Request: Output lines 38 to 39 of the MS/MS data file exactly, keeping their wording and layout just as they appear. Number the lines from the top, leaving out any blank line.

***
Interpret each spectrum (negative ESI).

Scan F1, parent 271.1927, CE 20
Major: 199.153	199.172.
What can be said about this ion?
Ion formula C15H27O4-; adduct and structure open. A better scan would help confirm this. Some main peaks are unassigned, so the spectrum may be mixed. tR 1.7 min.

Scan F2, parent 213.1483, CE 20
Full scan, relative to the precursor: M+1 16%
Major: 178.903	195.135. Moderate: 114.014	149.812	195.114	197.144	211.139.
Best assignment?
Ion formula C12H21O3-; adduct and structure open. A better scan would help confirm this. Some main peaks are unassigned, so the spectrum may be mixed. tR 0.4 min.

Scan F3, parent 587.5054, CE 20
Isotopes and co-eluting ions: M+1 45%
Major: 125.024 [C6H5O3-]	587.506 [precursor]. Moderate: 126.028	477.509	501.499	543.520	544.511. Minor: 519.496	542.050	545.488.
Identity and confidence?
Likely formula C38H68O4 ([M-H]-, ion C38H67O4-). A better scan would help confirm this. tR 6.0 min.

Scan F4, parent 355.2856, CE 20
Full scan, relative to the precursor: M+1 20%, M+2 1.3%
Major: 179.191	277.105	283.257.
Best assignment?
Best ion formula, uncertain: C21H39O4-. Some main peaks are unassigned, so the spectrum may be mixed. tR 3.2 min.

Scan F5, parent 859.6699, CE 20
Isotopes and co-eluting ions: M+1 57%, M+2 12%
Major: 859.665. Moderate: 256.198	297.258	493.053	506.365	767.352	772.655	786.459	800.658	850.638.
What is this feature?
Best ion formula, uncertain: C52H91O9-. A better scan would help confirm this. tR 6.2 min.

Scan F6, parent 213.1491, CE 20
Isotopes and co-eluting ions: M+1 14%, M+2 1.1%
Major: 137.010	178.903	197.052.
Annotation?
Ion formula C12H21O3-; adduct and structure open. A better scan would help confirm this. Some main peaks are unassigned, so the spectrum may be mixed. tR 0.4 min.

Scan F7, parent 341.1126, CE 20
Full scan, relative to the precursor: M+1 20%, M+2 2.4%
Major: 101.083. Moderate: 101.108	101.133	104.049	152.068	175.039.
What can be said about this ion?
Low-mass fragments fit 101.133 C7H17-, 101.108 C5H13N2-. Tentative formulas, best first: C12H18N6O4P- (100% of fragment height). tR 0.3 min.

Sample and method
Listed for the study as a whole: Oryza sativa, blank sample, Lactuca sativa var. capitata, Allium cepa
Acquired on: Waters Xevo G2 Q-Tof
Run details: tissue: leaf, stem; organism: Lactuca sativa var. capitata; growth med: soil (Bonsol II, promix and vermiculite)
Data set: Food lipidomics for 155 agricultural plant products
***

Acquired on: Waters Xevo G2 Q-Tof
Run details: tissue: leaf, stem; organism: Lactuca sativa var. capitata; growth med: soil (Bonsol II, promix and vermiculite)